Chocolate Bird’s Nests

Chocolate Bird’s Nests


I know it’s not the Easter Holidays yet, but it is Mid-Term, so my youngest and I thought it would be fun to create another illustrated recipe blog post. Our previous recipe blog post was published over eighteen months ago and it continues to be very popular, with over 800 page views to date.

These ‘no bake’ recipes are simple to make, delicious to eat and they can be a great way of spending quality time with your children.

Ingredients we used:


Nestlé Shredded Wheat – we used three of the inner packets, each containing two biscuits – six biscuits in total.

Cooking chocolate – we used a 300g packet

Cadbury Mini Eggs – 200g (These are quite hard and could present a choking hazard to children under 4 years or to older children with swallowing difficulties).


Ensure that everyone washes their hands thoroughly before starting.

Firstly, spread out some bun cases on a clean, dry tray.

Then let the children use their hands to crumble the shredded wheat finely into a bowl.


Next let them break the cooking chocolate up into squares in a ceramic (not a plastic) bowl.


The chocolate can be melted by an adult, by placing the bowl over a saucepan of boiling water, or by placing the bowl in the microwave and stirring thoroughly every 60 seconds until melted.


Add the crumbled shredded wheat to the melted chocolate and stir until thoroughly mixed.

Place spoonfuls of the mixture in each bun case.


Flatten the centre into a nest shape and place the chocolate eggs firmly on top.


Leave until set, which takes approximately an hour.

Eat and enjoy.

Ensure everyone’s teeth are well brushed before going to bed.

You could expand on the theme of these ‘bird’s nests’ by talking with your children about Spring, Easter and the promise of new life. You could also talk about what this time of year means to you personally – in a way that is appropriate to their age and level of understanding, of course.

What Easter means to me.
That’s the thing about pain. It demands to be felt.

That’s the thing about pain. It demands to be felt.

Tuesday of this week (my day off) I found myself experiencing a vague feeling of unease and restlessness. I struggled to focus on the tasks that I had intended to complete that morning.

This caught me by surprise. Although this time last year I struggled to even get out of bed on my days off work, recently I’ve been coping quite well and my concentration and attention span have been relatively good. This progress has been a huge relief to me and it’s been nice to feel a bit more like the me that I used to be.

However, this past Tuesday was different, I was struggling to concentrate and I wasn’t sure why. In desperation I decided to vacuum the house. I’m not exactly a domestic goddess but I find vacuuming quite calming.

Gradually my thoughts started to come together. It is mid-term. The children are off school – my teenage son didn’t even stir in his sleep while I vacuumed under his bed! This time three years ago, right in the middle of mid-term, Leah had her first ever admission to our local oncology/haematology ward.

In January and February of that year (2013), three good friends of mine had been pleading with me to meet up with them for a good catch up. I kept putting them off as I was worried about Leah’s health, although she did not as yet have a diagnosis.

Finally on the Wednesday of mid-term week I agreed to meet up with them for a meal. However, as I lifted the last spoonful of my dessert to my mouth, Horace phoned me to say that Leah wasn’t well. Within two hours Leah and I were in a single room on the Sperrin Ward. This is the adult Oncology/Haematology ward of our local hospital. I had never set foot on this ward before. Apparently they had never had a patient as young as Leah before either. It was only a few weeks after Leah’s fifteenth birthday.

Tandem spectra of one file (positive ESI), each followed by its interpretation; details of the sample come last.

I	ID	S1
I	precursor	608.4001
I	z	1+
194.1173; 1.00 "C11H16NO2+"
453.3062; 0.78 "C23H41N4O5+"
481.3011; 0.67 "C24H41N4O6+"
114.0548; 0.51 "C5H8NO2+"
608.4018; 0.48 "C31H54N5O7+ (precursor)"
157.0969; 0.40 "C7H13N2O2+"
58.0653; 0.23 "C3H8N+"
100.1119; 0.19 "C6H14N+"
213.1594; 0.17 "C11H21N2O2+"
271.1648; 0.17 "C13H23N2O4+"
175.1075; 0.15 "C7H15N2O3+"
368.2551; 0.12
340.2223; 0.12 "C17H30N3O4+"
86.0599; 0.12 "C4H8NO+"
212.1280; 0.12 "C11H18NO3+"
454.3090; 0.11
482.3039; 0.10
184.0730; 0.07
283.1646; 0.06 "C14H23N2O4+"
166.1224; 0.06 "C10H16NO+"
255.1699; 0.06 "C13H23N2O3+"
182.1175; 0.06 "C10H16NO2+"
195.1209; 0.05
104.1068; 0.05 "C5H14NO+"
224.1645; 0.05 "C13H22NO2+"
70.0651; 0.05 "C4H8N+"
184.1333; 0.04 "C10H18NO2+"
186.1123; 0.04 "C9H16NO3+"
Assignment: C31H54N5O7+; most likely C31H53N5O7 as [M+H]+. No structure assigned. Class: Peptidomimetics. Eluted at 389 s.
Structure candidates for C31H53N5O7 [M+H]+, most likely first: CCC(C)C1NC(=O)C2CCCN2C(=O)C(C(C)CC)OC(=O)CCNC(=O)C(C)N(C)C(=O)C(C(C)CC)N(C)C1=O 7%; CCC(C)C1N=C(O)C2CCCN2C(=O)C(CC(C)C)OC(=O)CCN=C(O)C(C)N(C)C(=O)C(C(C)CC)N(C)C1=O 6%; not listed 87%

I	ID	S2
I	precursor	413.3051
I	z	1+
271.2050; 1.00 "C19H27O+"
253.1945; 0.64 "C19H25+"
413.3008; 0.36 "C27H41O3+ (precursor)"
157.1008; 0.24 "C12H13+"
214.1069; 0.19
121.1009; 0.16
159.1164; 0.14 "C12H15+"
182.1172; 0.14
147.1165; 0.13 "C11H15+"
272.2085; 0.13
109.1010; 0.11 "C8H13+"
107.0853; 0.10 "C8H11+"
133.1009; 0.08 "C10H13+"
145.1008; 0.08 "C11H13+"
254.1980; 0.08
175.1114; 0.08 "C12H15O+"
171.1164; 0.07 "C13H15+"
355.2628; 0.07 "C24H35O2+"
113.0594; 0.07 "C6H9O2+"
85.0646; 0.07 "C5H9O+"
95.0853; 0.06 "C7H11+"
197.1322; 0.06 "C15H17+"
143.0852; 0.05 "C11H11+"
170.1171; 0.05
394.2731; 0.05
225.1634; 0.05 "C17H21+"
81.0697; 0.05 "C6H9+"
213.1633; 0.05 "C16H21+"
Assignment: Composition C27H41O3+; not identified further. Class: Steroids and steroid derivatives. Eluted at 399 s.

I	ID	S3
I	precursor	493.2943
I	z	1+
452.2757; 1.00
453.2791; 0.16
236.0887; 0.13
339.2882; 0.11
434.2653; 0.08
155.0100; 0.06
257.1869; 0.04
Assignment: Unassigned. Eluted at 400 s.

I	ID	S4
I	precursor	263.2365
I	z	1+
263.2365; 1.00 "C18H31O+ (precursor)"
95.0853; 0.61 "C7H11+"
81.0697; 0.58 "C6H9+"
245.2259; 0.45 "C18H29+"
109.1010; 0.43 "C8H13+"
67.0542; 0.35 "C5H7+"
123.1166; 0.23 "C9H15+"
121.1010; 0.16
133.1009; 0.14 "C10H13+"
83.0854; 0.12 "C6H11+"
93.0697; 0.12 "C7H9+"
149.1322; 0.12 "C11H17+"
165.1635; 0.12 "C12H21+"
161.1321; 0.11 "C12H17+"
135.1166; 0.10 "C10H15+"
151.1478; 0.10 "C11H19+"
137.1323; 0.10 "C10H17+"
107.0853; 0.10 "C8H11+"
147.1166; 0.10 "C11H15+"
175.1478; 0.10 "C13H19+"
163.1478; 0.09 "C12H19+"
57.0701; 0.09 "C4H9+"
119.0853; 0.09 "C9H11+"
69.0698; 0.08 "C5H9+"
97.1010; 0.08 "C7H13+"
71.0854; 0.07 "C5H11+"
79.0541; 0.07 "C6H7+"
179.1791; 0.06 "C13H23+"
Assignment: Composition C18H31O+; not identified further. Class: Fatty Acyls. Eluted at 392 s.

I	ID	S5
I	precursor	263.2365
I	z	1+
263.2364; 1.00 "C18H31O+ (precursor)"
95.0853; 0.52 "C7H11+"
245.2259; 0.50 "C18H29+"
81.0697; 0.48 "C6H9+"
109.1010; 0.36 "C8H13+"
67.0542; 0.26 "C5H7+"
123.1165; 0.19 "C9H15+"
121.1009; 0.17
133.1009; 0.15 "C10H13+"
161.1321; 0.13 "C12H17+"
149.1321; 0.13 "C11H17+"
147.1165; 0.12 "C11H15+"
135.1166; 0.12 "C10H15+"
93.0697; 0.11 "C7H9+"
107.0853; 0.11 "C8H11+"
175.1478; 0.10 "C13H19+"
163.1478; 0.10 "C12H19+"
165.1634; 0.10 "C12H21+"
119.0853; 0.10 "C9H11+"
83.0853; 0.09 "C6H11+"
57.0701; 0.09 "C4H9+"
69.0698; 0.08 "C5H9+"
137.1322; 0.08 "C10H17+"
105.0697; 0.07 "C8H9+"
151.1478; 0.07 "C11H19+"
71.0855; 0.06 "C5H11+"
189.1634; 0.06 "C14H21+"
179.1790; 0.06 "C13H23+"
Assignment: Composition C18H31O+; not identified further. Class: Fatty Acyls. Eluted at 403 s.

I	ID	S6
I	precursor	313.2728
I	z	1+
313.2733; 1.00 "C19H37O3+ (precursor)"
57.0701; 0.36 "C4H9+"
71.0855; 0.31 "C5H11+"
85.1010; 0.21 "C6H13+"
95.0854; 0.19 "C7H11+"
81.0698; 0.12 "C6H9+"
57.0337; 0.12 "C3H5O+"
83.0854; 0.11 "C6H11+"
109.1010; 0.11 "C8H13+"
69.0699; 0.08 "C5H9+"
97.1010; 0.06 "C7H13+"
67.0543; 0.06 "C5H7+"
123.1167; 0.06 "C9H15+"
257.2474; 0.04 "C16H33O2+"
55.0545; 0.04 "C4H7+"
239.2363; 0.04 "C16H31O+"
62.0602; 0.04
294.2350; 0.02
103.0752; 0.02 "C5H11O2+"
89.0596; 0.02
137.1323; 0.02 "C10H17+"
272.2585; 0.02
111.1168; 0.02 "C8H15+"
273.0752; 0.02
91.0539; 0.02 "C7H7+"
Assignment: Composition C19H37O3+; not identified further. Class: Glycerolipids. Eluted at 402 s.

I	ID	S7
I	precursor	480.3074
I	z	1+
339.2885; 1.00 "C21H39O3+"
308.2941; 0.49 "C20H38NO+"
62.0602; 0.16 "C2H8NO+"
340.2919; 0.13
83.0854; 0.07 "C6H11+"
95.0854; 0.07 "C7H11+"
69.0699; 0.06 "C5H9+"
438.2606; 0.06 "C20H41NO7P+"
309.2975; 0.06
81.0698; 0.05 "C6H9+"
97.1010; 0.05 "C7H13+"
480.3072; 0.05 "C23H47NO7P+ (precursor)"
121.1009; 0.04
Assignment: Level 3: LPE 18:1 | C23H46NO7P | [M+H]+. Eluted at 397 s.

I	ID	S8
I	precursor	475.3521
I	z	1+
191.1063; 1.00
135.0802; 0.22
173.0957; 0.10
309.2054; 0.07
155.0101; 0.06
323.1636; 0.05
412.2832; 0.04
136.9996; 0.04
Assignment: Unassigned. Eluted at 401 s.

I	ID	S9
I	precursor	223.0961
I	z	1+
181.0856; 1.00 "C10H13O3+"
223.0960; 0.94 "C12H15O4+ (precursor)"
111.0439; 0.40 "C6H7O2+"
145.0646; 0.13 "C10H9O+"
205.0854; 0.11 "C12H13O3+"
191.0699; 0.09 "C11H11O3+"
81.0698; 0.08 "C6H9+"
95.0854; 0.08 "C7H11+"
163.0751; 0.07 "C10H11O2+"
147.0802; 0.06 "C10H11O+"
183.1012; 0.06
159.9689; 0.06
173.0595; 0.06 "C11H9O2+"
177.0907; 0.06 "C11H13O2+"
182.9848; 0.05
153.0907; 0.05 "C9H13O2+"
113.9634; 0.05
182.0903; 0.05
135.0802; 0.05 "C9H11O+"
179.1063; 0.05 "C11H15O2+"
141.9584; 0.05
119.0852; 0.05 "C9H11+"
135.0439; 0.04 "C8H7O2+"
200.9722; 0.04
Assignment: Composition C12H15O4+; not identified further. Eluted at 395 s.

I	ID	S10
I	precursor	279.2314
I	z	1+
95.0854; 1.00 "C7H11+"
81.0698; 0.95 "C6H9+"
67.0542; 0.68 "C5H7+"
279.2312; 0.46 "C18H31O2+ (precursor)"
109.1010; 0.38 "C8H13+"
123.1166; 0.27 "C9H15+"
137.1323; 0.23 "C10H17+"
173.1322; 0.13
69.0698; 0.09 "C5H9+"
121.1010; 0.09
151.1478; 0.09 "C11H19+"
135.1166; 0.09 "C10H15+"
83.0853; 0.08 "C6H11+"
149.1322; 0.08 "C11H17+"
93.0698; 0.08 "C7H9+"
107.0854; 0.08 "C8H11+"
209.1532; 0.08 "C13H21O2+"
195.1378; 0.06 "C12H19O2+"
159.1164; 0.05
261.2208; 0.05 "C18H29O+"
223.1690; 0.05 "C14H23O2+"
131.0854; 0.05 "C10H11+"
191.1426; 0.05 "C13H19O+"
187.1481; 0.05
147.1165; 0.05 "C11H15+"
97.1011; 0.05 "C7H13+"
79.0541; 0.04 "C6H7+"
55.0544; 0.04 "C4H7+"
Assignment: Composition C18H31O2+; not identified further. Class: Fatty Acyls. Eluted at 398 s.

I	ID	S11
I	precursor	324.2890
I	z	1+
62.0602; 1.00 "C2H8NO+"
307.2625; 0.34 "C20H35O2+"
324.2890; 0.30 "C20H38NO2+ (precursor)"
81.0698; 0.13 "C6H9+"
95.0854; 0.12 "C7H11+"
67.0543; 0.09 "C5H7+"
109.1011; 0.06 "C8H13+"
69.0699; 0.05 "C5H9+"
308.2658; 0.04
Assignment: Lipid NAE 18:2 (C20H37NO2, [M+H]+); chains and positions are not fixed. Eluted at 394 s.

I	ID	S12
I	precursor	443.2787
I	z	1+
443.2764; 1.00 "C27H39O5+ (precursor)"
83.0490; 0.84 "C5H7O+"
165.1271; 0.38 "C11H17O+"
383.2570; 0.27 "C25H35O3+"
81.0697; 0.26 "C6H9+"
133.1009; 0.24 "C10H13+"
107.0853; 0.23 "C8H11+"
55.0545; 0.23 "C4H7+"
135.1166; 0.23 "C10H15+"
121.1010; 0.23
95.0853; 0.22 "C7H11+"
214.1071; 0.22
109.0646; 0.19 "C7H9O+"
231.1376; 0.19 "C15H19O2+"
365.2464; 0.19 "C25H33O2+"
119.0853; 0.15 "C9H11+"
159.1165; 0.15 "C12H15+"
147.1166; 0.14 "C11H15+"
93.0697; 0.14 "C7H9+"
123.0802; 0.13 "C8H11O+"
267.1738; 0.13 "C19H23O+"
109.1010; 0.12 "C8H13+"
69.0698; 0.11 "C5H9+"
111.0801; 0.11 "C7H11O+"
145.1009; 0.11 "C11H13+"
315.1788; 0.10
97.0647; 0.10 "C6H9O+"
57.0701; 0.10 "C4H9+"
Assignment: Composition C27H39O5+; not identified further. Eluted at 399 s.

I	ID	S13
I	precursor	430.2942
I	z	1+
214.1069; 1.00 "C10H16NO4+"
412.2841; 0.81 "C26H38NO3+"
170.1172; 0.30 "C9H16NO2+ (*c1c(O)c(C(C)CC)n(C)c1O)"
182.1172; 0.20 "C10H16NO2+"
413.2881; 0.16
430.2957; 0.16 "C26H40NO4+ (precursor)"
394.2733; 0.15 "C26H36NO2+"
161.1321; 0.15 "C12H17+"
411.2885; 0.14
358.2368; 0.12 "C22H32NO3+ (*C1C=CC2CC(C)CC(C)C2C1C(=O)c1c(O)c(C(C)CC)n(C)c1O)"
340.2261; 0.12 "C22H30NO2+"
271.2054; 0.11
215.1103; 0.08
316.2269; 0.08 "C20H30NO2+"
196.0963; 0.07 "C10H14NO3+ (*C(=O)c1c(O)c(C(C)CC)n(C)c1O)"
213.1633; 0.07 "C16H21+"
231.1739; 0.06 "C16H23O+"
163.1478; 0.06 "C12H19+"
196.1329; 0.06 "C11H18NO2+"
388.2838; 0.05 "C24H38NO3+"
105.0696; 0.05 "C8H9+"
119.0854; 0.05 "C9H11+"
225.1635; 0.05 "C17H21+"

Leah investigating the bed controls during her first admission *as one does*

On our way to the ward, Leah had spied several health promoting posters on display in the hospital corridors. She used her mobile phone to photograph these posters for inclusion in her GCSE coursework – she never missed an opportunity!

On the few previous occasions when I had been in hospital with any of my children, we had always been on a Children’s Ward. It felt very scary being on a cancer ward with my young, as yet undiagnosed daughter, even though the facilities and standard of care were excellent. This was a world that I didn’t want to have any part of.

A few weeks ago I made arrangements to meet up with those same three friends later on this midterm week, not realising the significance of that decision. Thankfully we aren’t meeting in the same place as we did in 2013, as I would find that too upsetting.

I cry most days, but yesterday as my emotions bubbled up to the surface they felt really overwhelming, so I tried to stuff them back down again. First I ate chocolate – I seldom eat chocolate but I do keep an emergency supply.

Picnic bar 2

That didn’t numb the pain, so then I remembered the Magnum choc ices in the freezer and I ate one of those too.

Magnum white 2

Nope, that didn’t work either. My emotions were clamouring for space. I’ve quoted this line from The Fault in Our Stars before as I think it’s so good:

There are times when the pain that we feel (for whatever reason) must have its way with us. I’m a massive fan of Brené Brown and I love this quote from her book Rising Strong which I’m currently reading:


Someone once described child loss to me as being like a wound that scabs over but never really heals. Sometimes when we are least expecting it, we have an experience that knocks the scab off that wound and leaves us raw and bleeding once again and there is absolutely nothing that we can do except to find a private space and shed those tears. Then we have to wait once again for the wound to scab over.